- If your phone supports Audio Adapter Accessory Mode and has the optional connectors for charging, a cheap adapter that splits into both a headphone jack and a USB charging port will work perfectly.
- If your phone doesn't support Audio Adapter Accessory Mode you need a more expensive active adapter that has the circuitry inside to convert the digital signal and the phone will give you an error message that says "Accessory not supported" in some way.
Did I mention that this is a mess?
Phones that support Audio Adapter Accessory Mode
Here are the phones that are built to support Audio Adapter Accessory Mode. The dongle that came in the box is just a simple passthrough with no semiconductor inside, and you can order a cheap replacement adapter (or three) as a spare.
- Motorola Moto Z
- Motorola Moto Z Droid
- Motorola Moto Z Force
- Motorola Moto Z Play
- Motorola Moto Z2 Play
- Motorola Moto Z2 Force
This list probably isn't complete and Chinese brands like Xiamoi may also support Audio Adapter Accessory Mode in some phones. This is an obsession of mine and I will find any other phones that need to be added to this list. If you know one that's not there, hit the comments and tell me, please.
What should I buy?
Look at the list above. If your phone is on it, you can save about $10 when buying an adapter. I like this pack of two for $8 from Amazon but almost any type will deliver the same results — it's just a short length of copper wire that sends the signal out and has little impact.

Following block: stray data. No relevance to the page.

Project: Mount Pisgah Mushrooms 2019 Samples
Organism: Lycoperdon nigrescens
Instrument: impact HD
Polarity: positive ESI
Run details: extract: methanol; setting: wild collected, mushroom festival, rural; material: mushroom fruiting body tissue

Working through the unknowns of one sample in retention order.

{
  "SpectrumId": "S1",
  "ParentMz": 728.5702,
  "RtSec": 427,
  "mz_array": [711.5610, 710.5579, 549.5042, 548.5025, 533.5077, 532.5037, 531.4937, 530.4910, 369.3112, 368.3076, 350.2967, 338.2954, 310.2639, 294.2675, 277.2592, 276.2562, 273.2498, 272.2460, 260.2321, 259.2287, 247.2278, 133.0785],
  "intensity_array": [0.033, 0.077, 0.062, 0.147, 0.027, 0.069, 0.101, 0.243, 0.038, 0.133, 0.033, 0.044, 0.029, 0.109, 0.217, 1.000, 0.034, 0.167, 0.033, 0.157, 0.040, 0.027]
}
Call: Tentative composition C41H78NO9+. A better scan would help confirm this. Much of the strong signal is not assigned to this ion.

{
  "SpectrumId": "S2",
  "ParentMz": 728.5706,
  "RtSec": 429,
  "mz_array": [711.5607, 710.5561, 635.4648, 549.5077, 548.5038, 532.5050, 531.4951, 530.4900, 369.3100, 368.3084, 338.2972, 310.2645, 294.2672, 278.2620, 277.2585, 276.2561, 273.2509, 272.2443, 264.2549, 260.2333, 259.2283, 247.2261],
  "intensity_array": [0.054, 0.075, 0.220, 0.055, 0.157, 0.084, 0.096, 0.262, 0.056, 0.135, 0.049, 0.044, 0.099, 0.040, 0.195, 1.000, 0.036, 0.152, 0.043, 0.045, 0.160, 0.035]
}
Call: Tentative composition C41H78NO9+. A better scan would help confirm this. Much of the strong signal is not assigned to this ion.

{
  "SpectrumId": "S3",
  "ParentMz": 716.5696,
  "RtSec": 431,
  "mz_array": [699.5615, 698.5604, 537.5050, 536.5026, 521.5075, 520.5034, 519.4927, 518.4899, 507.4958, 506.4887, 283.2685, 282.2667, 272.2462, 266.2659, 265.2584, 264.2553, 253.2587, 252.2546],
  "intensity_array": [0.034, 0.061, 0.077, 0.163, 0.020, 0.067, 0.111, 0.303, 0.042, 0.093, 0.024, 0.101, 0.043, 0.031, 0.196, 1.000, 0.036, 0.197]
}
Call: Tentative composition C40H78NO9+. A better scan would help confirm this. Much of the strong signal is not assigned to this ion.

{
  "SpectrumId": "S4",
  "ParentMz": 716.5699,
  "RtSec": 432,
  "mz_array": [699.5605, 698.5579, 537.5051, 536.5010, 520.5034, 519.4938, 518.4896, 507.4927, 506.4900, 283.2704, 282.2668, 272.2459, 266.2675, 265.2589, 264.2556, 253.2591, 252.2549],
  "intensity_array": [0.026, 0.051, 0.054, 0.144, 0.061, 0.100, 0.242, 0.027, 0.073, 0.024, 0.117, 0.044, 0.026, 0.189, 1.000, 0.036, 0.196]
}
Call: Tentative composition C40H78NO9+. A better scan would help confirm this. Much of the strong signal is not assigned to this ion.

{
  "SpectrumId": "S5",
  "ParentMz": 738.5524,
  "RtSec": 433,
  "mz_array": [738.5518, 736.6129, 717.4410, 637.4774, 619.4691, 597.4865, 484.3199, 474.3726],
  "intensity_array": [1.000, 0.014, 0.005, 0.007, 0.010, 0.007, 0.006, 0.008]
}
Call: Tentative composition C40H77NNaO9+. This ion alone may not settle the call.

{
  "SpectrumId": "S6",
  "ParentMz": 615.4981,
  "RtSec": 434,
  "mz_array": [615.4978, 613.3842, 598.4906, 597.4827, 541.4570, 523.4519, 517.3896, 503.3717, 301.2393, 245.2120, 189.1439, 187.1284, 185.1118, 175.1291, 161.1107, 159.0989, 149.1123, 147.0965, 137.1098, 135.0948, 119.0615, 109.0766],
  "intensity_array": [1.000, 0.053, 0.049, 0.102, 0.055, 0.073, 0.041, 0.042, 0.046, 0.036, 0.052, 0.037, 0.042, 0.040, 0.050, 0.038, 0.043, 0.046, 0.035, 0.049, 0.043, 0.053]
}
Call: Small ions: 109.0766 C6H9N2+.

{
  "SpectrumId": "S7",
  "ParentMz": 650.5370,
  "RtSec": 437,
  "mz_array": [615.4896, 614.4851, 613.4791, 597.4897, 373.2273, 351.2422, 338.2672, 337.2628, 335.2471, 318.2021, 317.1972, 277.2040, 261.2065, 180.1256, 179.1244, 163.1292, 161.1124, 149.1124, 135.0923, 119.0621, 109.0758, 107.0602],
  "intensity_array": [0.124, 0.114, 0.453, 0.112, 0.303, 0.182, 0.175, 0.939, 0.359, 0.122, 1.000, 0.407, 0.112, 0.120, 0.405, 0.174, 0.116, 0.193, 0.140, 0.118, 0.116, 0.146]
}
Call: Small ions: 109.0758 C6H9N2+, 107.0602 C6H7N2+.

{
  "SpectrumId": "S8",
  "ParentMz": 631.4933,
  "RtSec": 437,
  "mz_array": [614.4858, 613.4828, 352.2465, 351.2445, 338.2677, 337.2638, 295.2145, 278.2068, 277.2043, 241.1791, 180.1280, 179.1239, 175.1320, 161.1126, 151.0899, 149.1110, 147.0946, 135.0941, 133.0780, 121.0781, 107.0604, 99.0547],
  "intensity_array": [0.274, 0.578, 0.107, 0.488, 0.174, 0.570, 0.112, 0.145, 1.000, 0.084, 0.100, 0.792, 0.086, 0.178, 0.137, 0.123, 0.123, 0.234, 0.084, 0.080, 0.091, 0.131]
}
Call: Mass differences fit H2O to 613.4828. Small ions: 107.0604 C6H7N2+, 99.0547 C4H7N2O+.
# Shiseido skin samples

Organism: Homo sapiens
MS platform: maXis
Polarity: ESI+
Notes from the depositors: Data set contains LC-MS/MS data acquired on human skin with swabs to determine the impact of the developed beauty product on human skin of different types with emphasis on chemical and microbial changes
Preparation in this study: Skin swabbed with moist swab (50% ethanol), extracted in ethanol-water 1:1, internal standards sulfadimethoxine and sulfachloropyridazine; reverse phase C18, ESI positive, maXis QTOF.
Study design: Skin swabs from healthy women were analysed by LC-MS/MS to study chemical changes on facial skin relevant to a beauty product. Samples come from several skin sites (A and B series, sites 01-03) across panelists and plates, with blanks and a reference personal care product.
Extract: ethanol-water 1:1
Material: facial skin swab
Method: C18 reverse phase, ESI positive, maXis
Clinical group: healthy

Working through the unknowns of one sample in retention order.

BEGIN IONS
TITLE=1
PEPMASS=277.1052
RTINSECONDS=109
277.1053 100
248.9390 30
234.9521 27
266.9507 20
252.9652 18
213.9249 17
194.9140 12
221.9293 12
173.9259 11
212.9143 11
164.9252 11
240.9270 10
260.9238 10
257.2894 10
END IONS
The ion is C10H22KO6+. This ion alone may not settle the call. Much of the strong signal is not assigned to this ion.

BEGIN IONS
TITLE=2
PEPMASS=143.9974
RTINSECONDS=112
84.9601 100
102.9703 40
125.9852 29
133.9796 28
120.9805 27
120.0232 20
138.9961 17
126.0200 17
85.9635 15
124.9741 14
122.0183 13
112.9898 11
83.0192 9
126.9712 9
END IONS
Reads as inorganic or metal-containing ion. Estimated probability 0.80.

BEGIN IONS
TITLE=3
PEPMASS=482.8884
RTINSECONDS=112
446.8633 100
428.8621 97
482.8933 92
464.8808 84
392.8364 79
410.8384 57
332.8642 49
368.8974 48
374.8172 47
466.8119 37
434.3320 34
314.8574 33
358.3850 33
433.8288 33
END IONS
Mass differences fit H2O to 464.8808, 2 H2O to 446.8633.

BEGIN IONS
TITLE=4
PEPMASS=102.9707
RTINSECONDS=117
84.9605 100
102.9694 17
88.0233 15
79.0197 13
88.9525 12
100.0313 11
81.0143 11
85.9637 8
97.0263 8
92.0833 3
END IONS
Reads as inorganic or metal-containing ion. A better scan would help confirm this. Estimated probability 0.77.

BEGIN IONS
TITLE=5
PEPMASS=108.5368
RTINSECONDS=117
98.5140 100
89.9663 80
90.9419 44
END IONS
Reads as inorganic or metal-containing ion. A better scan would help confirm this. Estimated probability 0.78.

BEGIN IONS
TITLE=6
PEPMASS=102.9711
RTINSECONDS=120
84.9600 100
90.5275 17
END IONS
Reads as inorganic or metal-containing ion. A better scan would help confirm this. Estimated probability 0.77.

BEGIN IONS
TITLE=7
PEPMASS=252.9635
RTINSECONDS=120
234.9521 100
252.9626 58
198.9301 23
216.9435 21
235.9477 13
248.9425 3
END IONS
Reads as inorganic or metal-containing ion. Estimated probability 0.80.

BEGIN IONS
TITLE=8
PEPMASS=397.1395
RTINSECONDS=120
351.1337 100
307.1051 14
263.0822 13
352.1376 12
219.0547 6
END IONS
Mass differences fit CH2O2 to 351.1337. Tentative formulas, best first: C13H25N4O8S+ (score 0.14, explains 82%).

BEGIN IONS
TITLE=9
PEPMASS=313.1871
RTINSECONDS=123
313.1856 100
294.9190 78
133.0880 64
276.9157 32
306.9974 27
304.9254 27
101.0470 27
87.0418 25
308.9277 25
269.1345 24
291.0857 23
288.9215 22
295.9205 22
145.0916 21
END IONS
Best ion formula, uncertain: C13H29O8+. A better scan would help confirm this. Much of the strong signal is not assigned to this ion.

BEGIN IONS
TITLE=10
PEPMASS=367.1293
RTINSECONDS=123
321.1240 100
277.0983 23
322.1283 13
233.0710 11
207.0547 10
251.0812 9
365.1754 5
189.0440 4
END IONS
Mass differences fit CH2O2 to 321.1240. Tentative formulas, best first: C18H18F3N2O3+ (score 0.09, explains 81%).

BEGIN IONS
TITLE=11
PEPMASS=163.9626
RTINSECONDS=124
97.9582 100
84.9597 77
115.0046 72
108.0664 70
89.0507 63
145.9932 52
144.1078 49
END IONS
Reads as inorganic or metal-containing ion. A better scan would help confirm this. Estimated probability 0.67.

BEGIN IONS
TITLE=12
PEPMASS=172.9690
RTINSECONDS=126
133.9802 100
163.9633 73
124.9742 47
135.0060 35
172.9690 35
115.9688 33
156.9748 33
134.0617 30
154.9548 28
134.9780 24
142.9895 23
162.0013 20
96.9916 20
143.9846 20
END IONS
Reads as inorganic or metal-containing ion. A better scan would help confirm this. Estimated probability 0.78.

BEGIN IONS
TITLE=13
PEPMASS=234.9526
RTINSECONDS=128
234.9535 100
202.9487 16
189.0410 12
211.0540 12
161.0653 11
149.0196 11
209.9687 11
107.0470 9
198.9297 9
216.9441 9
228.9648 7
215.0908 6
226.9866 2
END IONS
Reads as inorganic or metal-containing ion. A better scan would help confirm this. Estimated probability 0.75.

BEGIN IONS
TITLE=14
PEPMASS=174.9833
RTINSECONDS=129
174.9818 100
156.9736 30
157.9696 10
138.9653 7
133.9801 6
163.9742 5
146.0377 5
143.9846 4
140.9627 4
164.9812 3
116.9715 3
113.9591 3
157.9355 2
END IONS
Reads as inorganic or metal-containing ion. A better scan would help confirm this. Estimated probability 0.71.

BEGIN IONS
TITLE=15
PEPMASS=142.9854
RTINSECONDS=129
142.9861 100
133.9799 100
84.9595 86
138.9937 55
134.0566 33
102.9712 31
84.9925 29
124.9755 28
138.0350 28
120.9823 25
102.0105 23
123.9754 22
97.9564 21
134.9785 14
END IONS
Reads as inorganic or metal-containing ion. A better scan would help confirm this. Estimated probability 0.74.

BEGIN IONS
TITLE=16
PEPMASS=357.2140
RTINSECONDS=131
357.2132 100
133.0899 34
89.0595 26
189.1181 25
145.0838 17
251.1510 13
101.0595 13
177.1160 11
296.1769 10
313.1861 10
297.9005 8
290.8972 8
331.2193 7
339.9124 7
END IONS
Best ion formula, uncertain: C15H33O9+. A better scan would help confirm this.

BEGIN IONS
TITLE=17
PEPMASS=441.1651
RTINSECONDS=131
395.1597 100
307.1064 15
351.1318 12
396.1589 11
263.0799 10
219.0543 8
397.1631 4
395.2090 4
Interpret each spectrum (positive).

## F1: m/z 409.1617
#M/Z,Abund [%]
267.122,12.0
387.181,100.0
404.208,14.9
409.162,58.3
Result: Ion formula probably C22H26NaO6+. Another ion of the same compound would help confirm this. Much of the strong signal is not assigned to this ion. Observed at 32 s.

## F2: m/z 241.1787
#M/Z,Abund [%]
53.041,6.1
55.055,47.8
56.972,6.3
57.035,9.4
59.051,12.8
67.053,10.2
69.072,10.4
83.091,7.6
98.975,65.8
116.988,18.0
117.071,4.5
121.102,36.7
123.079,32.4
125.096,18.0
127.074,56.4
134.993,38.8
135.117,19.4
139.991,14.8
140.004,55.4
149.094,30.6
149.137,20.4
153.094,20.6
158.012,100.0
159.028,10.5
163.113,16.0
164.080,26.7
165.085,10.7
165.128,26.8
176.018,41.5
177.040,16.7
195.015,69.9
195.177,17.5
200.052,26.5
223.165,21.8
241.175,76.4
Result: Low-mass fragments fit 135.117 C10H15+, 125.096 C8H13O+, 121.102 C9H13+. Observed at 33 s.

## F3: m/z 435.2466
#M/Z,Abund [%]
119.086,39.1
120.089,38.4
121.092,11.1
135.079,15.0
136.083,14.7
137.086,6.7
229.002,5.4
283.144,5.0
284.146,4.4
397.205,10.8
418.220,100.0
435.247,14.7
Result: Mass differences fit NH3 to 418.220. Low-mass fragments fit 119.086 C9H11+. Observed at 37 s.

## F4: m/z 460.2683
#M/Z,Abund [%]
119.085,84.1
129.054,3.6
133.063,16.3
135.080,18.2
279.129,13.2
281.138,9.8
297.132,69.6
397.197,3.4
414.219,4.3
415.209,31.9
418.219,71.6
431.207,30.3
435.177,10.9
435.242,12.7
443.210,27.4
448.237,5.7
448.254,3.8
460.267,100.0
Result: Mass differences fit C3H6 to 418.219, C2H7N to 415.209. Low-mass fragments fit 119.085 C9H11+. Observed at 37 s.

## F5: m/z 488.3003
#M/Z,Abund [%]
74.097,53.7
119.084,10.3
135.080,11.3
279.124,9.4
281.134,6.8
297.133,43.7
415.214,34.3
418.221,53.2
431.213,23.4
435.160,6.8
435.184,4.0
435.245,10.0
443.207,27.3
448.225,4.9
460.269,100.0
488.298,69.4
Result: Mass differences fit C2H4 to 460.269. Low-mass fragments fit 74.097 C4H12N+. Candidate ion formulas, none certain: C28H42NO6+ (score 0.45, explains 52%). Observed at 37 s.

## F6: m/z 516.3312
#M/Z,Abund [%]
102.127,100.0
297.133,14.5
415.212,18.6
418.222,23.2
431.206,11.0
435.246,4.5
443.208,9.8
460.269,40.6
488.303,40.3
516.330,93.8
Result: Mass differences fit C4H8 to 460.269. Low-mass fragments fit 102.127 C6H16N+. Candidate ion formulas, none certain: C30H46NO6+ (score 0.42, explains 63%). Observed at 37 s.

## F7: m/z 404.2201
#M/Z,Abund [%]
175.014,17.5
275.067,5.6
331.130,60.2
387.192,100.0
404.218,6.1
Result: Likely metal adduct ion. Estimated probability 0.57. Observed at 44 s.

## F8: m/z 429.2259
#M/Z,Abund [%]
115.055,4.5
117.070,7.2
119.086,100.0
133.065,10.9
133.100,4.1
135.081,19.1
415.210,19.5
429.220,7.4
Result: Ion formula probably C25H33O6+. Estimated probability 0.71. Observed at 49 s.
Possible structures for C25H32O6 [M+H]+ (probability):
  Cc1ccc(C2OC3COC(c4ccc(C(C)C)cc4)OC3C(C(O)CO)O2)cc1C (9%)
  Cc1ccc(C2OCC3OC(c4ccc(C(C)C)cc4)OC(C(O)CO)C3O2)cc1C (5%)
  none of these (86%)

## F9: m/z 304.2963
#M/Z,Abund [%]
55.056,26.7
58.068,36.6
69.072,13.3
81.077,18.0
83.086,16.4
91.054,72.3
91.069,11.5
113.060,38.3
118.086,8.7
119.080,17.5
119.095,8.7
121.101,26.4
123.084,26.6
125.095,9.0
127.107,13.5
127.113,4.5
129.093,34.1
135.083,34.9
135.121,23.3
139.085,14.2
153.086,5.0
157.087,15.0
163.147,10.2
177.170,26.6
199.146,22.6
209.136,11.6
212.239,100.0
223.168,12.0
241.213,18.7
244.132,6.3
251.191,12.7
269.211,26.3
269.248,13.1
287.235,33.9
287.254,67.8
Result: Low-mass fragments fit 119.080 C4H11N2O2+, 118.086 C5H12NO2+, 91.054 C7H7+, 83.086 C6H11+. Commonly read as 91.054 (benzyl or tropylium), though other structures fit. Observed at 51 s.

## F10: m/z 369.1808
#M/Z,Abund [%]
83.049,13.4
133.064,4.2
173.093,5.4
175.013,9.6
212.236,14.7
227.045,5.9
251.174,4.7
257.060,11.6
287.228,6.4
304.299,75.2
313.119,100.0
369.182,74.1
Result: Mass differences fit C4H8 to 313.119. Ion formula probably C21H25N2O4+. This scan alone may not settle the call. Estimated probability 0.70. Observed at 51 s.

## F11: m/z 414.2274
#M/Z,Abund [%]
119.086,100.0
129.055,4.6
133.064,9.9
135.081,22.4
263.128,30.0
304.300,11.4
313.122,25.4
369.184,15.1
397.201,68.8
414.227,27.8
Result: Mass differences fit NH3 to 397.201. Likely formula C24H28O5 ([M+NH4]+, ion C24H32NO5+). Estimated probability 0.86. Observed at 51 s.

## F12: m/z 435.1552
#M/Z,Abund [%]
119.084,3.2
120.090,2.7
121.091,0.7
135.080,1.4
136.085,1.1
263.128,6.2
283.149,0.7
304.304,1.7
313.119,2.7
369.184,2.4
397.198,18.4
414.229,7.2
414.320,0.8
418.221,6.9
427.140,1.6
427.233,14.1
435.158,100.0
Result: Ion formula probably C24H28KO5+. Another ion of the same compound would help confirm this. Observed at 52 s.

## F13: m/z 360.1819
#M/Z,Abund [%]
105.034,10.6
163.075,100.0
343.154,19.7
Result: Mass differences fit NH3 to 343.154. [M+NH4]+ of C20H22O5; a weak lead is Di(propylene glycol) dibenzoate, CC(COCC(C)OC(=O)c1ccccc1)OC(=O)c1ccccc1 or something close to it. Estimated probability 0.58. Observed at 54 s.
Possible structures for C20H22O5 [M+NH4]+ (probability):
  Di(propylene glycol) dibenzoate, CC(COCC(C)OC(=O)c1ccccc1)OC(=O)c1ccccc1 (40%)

Motorola makes it easy — it just supports all of the USB-C audio spec so anything will work.
If your phone is not on this list and is not branded by HTC, you need an adapter with some circuitry inside. This means Pixels, Essential phones, Huawei phones, Samsung phones (if you want to use the USB port for audio. It works!) and even old Nokia Lumia phones. I bought this cable as a back up for $15 from Amazon and it sounds as good or better than the one that came in the box with my Pixel 2. Unlike the adapters above, these do have some circuitry inside and can have an impact on how things sound.
If you have an HTC phone, your best option is to use the JBL headphones that were made for it because they sound great and you don't need a dongle. If you do need a dongle, try the kind made for phones like the Pixel 2 instead of the cheaper type made for Motorola phones. It might work, depending on how the accessory pins are used (preferably not used at all) in the dongle. Most active adapters will be fine.
You can do even more with the connectors inside a USB port, and HTC does.
One last thing — you can use an active dongle (the ones with circuitry made for phones like the Pixel 2) with your Moto Z Force. Your phone will know when it's plugged in that it shouldn't switch to Audio Adapter Accessory Mode and will send the digital signal out like a Pixel or OnePlus 6 does.
This mess will sort itself out. USB was also a mess when it first arrived way back in the 1990s and we had the same worries about cables construction (I fried a very expensive set of USB speakers with my Tangerine iMac because I used the cable from a USB Iomega Zip Drive) and compatibility between USB v1.0 and USB v2.0. It happens when something new that has any sort of optional ways to use it arrives. Everything will be fine eventually, and in the meantime, you have resources like this one made by people with an unhealthy obsession with cables and headphones.